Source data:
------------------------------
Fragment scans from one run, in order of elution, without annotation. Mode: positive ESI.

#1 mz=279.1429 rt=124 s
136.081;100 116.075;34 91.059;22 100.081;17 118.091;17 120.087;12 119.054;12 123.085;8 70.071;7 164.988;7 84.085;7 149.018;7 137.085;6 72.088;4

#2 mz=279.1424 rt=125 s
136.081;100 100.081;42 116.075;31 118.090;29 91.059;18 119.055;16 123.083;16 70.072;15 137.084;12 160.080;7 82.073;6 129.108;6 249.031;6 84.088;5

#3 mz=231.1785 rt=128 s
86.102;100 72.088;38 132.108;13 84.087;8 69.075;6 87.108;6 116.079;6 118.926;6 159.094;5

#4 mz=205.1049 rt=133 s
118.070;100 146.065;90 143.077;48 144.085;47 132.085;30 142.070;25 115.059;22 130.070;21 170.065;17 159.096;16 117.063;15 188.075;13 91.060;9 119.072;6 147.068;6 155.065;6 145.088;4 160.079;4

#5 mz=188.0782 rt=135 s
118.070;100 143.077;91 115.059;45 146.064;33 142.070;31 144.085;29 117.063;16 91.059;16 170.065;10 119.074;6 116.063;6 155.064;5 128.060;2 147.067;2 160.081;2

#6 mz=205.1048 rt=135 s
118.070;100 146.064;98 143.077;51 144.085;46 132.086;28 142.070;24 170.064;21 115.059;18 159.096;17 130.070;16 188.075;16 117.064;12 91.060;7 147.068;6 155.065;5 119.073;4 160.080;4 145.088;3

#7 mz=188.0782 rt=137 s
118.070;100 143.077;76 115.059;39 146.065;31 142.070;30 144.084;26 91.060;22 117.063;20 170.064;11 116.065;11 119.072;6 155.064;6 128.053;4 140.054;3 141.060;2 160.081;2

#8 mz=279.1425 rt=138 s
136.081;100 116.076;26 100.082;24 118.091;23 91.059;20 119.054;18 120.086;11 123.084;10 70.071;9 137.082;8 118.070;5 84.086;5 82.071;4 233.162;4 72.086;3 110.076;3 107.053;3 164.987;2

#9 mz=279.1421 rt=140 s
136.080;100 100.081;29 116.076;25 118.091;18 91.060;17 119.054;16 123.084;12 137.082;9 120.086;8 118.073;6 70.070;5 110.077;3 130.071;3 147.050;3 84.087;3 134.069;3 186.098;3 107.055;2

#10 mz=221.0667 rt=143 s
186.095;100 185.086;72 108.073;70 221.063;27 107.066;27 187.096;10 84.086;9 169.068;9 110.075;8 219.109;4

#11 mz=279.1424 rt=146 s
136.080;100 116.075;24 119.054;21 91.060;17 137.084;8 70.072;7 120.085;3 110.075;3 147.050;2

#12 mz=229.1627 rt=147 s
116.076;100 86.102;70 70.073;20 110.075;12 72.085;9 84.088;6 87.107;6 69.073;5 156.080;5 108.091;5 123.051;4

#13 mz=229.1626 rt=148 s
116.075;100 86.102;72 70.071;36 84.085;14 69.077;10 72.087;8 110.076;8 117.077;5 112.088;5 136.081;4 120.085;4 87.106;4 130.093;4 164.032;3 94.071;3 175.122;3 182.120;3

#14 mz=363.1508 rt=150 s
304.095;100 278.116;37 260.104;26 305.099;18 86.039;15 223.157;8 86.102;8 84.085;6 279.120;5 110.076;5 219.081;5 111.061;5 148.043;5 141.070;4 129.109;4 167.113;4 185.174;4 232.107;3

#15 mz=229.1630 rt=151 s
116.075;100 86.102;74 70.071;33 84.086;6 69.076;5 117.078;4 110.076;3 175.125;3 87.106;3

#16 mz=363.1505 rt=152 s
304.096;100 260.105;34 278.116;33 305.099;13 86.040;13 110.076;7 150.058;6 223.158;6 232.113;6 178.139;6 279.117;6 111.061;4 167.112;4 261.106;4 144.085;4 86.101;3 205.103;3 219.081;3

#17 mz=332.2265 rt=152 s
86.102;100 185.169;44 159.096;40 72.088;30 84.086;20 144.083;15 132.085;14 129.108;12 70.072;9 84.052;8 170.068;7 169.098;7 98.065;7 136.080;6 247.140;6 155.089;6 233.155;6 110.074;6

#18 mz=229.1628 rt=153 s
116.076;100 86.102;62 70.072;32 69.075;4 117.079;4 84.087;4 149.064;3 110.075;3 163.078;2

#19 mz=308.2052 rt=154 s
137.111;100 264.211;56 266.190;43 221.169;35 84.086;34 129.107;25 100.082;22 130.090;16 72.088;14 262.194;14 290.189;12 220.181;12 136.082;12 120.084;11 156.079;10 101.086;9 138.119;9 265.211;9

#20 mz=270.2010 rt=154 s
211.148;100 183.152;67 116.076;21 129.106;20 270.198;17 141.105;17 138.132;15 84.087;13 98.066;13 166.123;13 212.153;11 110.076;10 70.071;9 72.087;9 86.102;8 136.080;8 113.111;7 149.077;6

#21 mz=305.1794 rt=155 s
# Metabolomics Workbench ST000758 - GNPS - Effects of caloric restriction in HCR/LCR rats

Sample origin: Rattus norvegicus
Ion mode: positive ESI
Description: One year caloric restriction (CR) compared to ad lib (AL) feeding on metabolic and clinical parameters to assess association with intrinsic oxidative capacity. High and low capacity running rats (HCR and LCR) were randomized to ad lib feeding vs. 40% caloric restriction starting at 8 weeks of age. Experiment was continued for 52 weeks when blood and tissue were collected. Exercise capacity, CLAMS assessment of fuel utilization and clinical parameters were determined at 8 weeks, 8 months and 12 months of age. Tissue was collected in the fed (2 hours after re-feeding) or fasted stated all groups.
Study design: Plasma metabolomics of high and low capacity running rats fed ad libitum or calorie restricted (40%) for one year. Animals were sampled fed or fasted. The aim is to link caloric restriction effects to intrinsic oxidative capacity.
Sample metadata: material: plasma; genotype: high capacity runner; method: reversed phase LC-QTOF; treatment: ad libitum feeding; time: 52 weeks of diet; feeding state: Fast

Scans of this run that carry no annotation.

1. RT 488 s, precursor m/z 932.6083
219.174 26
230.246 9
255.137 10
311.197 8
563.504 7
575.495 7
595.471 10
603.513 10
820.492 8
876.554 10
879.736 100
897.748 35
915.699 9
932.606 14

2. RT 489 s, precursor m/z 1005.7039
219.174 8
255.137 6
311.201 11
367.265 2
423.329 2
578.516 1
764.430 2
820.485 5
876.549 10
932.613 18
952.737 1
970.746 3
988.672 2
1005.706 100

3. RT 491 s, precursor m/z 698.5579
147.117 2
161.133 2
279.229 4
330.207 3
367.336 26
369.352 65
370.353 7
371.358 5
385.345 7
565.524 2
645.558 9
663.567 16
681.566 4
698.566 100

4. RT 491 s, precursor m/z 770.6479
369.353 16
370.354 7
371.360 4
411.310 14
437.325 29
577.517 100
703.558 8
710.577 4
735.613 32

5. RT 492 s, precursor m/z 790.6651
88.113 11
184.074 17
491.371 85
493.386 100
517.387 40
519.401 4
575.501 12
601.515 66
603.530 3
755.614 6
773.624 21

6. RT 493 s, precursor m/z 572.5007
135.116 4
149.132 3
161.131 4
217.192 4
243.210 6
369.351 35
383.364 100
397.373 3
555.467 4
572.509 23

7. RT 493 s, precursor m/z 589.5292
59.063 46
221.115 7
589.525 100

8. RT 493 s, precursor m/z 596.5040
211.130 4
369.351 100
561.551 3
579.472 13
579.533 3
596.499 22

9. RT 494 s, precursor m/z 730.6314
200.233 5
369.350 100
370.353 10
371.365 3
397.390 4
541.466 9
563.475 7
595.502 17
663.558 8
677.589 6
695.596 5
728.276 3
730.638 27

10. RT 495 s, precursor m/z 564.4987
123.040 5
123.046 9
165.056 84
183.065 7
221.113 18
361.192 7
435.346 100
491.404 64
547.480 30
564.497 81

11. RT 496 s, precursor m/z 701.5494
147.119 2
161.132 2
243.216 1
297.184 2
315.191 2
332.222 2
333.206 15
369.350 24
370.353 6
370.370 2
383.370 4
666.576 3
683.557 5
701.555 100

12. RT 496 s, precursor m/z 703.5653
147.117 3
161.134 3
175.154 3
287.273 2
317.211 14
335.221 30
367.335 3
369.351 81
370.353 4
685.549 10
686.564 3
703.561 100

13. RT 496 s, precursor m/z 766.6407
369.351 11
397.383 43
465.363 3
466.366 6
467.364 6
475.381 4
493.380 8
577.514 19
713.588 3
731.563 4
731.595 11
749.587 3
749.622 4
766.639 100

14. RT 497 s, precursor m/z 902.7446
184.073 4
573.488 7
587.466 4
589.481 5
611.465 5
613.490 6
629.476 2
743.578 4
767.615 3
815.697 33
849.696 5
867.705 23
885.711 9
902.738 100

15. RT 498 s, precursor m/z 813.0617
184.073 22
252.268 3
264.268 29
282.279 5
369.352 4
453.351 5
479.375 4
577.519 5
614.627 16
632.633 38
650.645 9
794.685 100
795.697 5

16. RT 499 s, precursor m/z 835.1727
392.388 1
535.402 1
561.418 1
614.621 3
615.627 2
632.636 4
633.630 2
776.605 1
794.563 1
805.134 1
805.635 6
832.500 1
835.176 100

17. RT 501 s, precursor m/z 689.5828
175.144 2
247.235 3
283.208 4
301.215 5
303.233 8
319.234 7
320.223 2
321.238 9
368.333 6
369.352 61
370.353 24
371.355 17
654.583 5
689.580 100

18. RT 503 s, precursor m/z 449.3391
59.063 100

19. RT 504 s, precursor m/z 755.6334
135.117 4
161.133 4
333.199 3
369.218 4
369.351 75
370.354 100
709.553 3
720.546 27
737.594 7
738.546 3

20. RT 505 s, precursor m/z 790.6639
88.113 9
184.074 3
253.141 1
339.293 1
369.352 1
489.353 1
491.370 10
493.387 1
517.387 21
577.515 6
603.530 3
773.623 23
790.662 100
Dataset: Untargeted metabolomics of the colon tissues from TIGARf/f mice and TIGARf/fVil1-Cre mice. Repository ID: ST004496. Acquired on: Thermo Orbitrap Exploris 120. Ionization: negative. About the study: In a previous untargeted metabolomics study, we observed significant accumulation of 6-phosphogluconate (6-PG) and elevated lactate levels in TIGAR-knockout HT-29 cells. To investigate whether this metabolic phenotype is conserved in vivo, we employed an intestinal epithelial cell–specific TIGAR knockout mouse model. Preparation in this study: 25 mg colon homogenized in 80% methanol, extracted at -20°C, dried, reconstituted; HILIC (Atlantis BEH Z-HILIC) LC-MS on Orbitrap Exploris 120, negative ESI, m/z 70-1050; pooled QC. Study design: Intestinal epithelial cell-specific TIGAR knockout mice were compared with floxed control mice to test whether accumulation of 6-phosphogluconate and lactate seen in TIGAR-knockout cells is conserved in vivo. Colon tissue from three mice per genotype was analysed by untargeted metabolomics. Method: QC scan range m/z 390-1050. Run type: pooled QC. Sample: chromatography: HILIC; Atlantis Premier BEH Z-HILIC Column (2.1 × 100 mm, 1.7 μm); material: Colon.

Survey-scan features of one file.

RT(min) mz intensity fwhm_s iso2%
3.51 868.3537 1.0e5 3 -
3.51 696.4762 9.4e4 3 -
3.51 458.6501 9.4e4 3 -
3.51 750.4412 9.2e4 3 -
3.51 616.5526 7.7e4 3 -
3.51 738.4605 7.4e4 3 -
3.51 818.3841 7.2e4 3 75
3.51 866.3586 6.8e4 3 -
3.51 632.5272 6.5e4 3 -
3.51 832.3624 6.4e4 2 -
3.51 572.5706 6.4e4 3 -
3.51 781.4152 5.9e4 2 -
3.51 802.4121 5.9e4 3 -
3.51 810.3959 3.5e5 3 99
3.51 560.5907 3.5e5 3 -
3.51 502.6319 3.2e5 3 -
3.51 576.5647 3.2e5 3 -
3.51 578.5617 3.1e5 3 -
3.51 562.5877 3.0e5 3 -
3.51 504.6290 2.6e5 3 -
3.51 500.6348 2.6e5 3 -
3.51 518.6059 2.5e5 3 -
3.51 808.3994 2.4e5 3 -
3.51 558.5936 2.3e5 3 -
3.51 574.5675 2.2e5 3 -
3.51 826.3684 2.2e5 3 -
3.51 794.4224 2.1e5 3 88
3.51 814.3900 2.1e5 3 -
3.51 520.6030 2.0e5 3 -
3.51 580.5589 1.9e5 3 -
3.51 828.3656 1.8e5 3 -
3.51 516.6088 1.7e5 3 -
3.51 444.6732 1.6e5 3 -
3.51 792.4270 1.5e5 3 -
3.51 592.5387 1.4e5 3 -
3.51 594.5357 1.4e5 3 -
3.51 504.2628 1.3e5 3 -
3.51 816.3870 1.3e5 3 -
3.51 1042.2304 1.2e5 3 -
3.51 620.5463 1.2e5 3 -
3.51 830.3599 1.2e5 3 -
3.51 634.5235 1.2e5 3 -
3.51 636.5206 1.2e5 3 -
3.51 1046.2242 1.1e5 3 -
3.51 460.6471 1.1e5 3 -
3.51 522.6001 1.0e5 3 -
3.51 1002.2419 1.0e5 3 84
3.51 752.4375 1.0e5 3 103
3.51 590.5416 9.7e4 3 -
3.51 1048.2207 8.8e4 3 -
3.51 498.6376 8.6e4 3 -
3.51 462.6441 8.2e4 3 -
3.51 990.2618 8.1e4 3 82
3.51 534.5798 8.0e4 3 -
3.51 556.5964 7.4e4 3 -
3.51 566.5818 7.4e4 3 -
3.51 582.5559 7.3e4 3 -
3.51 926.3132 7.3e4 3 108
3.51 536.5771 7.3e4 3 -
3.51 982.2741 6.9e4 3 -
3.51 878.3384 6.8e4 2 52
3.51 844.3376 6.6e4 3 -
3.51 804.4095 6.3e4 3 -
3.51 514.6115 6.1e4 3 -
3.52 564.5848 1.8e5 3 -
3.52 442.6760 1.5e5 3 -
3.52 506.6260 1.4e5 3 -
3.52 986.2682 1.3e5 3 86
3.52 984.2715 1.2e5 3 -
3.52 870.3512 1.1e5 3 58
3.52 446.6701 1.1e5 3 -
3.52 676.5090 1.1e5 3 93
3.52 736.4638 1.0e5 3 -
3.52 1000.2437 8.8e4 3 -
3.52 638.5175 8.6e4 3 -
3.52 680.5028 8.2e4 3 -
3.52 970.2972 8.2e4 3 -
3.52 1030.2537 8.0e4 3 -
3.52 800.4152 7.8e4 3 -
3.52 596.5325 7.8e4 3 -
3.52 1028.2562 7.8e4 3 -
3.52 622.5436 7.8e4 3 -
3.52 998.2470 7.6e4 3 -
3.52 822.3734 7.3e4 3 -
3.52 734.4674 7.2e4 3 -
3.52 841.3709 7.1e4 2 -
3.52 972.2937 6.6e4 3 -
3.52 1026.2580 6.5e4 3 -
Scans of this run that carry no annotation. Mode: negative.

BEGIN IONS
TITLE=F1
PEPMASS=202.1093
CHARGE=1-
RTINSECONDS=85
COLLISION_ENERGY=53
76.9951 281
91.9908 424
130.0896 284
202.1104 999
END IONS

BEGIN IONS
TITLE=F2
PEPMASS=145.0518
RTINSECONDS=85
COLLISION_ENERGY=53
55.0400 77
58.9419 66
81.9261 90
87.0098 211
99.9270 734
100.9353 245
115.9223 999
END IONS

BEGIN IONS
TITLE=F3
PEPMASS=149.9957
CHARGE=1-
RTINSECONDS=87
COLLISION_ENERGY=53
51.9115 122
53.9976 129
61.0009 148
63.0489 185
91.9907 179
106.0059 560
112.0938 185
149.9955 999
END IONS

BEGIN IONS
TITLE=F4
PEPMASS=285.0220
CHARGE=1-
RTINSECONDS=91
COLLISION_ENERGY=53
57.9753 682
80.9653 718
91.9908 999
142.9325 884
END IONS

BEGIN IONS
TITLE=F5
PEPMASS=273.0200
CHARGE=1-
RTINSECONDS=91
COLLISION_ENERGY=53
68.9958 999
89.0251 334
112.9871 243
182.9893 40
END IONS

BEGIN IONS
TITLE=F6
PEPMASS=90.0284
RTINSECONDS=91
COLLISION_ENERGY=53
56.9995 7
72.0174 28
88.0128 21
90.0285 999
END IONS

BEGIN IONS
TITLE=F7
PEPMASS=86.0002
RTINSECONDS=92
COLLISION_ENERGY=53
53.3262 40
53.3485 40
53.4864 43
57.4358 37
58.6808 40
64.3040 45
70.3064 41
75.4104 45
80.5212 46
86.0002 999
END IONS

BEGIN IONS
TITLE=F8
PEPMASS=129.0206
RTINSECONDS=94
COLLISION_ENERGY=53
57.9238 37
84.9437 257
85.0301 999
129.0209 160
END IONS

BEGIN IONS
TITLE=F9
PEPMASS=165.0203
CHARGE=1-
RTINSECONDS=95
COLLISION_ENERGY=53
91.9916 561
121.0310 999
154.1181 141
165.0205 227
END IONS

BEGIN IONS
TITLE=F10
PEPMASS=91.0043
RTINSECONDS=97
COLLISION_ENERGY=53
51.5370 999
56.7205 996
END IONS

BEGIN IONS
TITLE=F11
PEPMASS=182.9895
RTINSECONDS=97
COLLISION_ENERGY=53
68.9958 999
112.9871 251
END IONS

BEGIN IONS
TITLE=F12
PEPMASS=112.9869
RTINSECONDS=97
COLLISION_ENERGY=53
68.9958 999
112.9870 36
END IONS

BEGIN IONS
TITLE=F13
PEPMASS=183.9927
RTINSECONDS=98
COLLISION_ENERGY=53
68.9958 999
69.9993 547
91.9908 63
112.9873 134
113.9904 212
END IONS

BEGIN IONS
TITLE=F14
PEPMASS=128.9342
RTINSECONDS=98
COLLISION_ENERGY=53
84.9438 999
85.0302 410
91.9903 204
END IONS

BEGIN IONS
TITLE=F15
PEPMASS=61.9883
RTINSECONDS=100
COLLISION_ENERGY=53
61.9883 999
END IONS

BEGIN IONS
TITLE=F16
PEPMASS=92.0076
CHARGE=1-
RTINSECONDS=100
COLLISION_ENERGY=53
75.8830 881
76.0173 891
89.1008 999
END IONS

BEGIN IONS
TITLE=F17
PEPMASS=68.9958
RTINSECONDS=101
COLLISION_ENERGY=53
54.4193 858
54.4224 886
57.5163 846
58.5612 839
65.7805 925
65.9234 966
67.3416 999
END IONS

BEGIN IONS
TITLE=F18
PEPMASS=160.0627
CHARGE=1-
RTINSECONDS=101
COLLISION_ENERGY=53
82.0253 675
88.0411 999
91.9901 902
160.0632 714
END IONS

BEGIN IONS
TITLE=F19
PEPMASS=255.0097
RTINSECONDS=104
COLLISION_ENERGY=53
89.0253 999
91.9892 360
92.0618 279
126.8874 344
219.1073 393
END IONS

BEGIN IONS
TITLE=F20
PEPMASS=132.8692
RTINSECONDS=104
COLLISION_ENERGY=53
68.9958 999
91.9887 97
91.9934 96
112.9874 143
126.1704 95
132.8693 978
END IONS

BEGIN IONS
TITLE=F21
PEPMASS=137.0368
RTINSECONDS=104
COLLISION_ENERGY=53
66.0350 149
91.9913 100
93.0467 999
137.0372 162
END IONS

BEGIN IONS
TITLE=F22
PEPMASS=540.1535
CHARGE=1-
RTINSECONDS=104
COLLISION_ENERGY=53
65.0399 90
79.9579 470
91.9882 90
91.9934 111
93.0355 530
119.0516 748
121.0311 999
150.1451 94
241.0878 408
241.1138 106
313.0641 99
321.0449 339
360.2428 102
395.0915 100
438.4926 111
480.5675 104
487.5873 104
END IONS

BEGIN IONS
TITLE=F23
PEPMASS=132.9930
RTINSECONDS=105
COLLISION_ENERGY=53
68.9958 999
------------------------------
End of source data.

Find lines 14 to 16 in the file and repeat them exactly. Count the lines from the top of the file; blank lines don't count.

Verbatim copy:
#7 mz=188.0782 rt=137 s
118.070;100 143.077;76 115.059;39 146.065;31 142.070;30 144.084;26 91.060;22 117.063;20 170.064;11 116.065;11 119.072;6 155.064;6 128.053;4 140.054;3 141.060;2 160.081;2

#8 mz=279.1425 rt=138 s